September 10, 2019

Monroe and Cowan awarded NIH grant to advance Alzheimer’s research

New five-year, $5 million grant project to advance study on sensitivity to pain

COLUMBUS, Ohio – Todd Monroe, PhD, RN-BC, FNAP, FGSA, FAAN, associate professor at The Ohio State University College of Nursing, will help lead a multi-site five-year, $5 million grant project awarded by the National Institutes of Health (NIH) and National Institute on Aging (NIA) to advance research focused on patients with Alzheimer’s disease and cancer and their sensitivity to pain.

“This grant will study the response to experimentally-evoked thermal and pressure pain to determine if people with chronic cancer pain and Alzheimer’s disease may be at greater risk of suffering from poorly-treated pain at the end of life,” Monroe said. “This is especially important for patients with Alzheimer’s disease who also have cancers, such as prostate and breast cancer, that generally lead to very painful bone metastasis.”

The multi-site, multiple PI R01, Pain Sensitivity and Unpleasantness in People with Alzheimer’s Disease and Cancer, will be performed in close partnership with Ronald Cowan, MD, PhD, Professor of Psychiatry and Behavioral Health from Vanderbilt University. The research builds on numerous studies that Monroe and his colleagues have conducted over the last decade, including research that concluded that patients living with more severe dementia and cancer were at greater risk for not receiving hospice services and for receiving little or no pain medication during the end of life. Last year, Monroe and his team earned a five-year, $3.3 million NIH/NIA grant to examine gender and Alzheimer’s-related differences in verbal pain reporting patterns and how they are displayed in regional and network brain function, with an aim to lead to a better understanding of how Alzheimer’s and gender impact central pain mechanisms.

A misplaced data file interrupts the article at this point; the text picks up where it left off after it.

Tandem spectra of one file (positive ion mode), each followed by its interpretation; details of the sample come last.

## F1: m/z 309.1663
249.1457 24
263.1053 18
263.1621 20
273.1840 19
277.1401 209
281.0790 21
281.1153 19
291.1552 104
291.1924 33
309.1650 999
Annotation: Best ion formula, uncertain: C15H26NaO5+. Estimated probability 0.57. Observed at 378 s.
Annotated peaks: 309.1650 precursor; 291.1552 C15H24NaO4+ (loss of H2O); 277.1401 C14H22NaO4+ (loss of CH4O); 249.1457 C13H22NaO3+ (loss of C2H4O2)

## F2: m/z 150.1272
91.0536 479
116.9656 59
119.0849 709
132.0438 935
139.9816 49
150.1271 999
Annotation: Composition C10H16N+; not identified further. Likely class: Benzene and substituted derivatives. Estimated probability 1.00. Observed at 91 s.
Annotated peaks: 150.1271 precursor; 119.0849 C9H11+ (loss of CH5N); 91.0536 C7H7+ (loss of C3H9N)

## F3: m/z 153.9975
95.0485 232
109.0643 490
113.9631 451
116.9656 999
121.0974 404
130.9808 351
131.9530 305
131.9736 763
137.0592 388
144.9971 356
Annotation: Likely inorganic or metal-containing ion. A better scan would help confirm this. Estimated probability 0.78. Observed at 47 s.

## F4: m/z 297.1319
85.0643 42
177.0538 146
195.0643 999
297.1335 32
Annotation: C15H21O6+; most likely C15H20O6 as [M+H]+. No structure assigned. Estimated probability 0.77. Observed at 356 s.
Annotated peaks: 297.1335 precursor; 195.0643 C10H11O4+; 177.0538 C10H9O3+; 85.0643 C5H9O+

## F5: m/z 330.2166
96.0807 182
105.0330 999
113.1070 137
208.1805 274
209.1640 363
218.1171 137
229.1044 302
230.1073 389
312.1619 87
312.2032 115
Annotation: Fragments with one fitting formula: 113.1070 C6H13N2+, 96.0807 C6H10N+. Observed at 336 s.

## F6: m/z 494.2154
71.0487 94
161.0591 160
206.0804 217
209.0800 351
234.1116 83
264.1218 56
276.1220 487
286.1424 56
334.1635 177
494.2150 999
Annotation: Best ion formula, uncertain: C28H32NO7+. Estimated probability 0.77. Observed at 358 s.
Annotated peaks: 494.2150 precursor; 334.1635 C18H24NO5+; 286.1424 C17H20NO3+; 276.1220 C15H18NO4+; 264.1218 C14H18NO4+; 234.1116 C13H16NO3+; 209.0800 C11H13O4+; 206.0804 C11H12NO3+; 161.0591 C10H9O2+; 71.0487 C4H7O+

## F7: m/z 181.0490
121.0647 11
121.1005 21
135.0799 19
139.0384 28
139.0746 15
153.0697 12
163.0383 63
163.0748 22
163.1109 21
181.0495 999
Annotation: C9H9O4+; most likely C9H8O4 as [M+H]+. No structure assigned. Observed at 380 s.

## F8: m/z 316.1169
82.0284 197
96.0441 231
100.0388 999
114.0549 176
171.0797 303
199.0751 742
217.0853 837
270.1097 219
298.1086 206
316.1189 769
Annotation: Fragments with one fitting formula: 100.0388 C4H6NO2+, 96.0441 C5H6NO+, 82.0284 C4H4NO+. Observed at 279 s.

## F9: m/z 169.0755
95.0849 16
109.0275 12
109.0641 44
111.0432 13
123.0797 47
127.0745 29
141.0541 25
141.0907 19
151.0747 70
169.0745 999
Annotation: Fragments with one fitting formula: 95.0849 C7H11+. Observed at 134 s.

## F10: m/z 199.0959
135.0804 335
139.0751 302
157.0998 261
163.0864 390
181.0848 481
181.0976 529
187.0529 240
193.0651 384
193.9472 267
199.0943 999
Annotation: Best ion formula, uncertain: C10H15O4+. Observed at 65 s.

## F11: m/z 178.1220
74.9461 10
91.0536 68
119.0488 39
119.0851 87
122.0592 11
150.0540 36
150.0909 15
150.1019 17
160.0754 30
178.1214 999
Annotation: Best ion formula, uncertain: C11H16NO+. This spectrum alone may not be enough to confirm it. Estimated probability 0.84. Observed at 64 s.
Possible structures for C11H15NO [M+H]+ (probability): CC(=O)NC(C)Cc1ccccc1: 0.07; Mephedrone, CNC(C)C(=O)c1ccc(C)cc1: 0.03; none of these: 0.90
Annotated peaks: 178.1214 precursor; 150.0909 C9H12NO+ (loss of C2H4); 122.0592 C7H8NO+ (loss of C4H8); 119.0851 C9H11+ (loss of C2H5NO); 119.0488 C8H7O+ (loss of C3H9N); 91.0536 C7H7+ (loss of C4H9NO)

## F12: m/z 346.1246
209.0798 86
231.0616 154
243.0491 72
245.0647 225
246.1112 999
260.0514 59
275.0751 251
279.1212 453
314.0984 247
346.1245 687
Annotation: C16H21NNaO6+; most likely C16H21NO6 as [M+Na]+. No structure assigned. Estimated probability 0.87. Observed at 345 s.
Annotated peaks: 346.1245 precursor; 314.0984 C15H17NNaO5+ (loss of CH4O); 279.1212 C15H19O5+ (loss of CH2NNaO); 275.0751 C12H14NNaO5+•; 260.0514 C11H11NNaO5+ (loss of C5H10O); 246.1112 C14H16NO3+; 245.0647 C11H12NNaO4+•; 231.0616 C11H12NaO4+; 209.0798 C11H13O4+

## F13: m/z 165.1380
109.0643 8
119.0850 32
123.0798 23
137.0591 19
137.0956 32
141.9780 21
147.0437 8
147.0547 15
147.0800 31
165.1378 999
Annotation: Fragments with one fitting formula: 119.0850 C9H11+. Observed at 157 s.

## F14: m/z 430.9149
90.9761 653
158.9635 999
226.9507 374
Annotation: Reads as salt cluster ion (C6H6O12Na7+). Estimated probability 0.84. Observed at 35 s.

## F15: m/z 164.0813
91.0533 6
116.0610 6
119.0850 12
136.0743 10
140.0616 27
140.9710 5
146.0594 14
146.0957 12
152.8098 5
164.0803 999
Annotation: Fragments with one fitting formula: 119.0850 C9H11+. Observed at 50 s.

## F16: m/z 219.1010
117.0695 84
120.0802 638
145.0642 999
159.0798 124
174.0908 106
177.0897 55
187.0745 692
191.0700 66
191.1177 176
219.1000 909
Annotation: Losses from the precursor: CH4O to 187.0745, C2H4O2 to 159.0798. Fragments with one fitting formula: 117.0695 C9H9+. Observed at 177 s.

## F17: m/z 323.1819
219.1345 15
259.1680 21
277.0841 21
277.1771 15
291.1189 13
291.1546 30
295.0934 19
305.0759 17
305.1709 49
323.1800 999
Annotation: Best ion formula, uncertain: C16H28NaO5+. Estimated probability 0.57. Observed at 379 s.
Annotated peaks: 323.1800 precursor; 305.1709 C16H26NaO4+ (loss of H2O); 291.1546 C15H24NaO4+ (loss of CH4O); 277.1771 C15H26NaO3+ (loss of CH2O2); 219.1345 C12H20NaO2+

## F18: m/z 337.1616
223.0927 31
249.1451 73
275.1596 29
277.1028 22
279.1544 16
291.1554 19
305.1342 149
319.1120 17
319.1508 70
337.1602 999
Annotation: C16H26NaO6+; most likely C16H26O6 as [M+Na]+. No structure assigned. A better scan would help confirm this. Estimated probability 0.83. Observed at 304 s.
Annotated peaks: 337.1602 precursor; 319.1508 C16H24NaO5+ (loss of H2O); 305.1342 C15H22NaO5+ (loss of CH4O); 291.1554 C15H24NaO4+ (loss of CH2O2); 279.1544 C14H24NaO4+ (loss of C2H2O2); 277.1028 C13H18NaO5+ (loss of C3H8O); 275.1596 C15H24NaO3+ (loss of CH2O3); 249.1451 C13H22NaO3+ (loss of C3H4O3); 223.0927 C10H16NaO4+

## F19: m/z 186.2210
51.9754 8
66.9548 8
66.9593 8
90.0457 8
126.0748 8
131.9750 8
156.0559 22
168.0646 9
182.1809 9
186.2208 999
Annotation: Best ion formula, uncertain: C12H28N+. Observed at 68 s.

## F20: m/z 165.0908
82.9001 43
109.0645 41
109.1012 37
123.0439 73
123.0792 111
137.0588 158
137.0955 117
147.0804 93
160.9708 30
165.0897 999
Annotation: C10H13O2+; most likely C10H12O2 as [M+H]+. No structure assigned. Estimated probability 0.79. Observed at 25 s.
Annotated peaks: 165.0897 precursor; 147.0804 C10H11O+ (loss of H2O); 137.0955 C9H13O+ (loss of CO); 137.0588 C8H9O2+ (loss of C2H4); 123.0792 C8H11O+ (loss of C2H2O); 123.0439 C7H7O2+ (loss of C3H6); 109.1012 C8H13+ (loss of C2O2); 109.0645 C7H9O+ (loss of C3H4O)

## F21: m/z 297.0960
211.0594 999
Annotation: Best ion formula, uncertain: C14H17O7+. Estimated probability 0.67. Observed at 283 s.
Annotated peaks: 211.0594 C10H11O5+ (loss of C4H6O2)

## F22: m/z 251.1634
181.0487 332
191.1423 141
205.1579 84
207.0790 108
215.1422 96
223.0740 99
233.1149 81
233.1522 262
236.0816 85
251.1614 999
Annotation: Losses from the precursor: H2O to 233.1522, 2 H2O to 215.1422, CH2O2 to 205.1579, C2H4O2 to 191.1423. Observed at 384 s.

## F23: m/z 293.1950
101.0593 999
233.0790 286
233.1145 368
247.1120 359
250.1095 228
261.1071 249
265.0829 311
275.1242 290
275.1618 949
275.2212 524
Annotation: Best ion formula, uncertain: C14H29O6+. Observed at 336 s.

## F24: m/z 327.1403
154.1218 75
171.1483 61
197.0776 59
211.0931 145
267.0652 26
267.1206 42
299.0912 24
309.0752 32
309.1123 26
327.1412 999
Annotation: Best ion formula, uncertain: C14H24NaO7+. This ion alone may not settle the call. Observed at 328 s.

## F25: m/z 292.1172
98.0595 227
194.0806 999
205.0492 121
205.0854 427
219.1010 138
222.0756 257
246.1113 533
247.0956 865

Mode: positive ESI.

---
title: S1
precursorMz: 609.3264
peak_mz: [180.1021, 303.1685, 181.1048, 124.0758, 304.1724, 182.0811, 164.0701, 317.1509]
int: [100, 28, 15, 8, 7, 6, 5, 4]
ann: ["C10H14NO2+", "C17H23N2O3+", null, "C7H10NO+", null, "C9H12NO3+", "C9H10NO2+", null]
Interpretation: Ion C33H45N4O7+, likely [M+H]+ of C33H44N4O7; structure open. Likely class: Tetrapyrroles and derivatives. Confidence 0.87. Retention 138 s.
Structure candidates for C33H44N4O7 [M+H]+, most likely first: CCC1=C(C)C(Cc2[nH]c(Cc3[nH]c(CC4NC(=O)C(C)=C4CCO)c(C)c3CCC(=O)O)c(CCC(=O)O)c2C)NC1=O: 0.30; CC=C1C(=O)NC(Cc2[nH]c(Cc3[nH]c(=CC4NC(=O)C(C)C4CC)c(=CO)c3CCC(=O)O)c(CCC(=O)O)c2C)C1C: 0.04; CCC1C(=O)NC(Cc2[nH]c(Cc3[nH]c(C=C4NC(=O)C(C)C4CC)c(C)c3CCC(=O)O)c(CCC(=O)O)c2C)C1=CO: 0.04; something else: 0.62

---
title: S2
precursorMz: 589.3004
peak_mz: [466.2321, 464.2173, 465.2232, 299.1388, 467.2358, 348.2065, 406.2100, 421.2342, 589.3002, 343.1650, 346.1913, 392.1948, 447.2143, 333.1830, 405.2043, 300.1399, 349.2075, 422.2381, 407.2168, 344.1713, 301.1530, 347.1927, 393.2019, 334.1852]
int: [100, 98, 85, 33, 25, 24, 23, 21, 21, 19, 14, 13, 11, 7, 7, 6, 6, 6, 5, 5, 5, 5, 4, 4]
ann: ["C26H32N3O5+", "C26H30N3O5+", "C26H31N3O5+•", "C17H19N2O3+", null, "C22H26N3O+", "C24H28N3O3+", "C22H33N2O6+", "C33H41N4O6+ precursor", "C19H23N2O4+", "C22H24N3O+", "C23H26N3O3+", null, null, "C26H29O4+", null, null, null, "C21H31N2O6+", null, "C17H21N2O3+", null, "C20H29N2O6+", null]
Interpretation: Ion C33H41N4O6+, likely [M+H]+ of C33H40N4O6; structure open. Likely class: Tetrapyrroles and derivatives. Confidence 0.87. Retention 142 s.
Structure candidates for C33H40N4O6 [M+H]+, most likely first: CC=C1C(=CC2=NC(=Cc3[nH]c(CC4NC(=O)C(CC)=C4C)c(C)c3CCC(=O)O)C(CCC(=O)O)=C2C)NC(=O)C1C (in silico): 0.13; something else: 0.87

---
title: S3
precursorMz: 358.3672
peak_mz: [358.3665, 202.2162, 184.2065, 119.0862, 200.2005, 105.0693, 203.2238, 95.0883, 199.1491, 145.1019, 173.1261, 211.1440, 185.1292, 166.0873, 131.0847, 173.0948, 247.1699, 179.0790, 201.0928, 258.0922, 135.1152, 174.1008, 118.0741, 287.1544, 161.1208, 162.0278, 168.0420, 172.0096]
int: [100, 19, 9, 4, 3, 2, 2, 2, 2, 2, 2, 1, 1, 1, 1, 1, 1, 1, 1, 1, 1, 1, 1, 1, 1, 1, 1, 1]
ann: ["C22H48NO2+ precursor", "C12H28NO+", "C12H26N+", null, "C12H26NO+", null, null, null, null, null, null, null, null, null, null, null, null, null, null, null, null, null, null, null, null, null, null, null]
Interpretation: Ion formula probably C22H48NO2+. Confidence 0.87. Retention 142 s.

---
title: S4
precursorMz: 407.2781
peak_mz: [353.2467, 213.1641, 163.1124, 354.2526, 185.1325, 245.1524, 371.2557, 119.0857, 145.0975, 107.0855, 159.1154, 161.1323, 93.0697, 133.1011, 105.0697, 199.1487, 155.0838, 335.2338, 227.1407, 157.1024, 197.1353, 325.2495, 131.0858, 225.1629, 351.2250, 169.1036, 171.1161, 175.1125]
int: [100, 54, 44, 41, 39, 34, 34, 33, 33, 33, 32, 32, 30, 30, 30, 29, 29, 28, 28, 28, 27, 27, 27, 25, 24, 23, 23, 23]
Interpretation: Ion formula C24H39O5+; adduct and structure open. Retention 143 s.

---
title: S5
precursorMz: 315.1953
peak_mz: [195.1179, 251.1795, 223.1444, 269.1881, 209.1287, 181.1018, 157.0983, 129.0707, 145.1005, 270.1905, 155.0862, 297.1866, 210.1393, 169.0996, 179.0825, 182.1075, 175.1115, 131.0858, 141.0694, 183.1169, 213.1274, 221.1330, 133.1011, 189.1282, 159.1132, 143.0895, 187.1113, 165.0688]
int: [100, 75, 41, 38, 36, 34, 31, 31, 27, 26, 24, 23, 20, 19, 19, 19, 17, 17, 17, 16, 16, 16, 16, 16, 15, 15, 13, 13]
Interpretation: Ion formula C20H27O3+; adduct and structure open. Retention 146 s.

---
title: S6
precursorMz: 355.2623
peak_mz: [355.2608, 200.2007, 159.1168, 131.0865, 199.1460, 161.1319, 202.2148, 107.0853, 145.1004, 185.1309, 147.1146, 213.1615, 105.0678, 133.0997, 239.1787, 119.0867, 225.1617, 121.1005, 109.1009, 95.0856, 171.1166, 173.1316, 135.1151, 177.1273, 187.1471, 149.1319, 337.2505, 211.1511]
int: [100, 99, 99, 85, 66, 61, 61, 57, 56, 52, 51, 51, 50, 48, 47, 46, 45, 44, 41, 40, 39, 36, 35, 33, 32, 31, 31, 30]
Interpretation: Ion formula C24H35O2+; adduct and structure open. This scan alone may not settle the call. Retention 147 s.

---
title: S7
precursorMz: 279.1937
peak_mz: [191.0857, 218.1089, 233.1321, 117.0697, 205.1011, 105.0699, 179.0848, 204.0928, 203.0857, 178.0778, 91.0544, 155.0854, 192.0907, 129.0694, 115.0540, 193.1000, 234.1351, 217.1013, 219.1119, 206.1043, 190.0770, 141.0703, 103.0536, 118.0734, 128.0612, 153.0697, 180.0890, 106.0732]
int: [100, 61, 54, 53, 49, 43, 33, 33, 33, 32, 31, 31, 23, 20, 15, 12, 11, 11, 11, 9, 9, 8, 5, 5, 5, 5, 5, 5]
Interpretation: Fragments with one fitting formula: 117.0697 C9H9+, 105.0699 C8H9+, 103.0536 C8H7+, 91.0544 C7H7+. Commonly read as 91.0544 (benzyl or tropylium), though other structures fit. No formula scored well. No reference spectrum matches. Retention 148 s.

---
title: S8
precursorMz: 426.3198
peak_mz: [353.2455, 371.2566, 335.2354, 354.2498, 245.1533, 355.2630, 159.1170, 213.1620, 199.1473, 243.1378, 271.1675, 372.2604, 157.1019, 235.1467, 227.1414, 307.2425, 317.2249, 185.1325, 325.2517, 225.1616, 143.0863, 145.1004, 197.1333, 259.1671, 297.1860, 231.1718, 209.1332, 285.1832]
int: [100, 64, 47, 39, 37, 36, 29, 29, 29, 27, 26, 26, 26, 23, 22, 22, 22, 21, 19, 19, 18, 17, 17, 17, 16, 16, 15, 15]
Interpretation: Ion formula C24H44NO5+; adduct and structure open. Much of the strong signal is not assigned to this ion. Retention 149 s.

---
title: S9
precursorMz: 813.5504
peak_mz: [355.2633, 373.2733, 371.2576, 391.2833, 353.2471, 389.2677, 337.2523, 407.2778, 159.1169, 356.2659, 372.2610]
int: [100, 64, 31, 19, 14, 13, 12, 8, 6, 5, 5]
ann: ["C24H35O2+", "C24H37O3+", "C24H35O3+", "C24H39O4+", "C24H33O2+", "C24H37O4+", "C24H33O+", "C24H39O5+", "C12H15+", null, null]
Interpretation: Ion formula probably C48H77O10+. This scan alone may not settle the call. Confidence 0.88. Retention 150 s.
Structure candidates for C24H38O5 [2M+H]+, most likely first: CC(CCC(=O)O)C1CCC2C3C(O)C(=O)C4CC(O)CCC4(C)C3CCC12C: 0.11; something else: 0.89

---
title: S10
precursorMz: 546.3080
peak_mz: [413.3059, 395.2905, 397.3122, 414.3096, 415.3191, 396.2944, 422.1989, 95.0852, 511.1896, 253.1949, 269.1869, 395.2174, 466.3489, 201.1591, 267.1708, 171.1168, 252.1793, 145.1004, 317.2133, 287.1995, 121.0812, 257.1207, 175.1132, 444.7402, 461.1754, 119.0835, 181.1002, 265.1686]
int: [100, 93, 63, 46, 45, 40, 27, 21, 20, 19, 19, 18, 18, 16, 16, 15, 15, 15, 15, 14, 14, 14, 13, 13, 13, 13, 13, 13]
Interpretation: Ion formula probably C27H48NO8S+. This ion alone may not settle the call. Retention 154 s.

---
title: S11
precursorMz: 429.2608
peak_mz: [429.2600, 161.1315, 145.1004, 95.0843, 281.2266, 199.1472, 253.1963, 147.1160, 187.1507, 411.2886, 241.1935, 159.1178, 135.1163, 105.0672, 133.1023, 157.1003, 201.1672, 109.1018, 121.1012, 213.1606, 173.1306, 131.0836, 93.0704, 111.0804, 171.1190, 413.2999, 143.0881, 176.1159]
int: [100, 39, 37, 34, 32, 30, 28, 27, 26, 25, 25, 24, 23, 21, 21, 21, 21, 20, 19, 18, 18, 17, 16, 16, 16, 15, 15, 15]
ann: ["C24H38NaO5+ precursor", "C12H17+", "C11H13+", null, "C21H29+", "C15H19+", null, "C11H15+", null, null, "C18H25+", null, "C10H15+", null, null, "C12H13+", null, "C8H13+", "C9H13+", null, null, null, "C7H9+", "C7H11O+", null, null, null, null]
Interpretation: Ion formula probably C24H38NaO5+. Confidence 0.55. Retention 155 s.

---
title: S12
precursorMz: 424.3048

Monroe, Cowan and their team hope to use the information from this research to further explore the neurobiology of pain in older adults with dementia and chronic pain, which can in turn help lead to the development and testing of interventions to better manage pain in this growing population.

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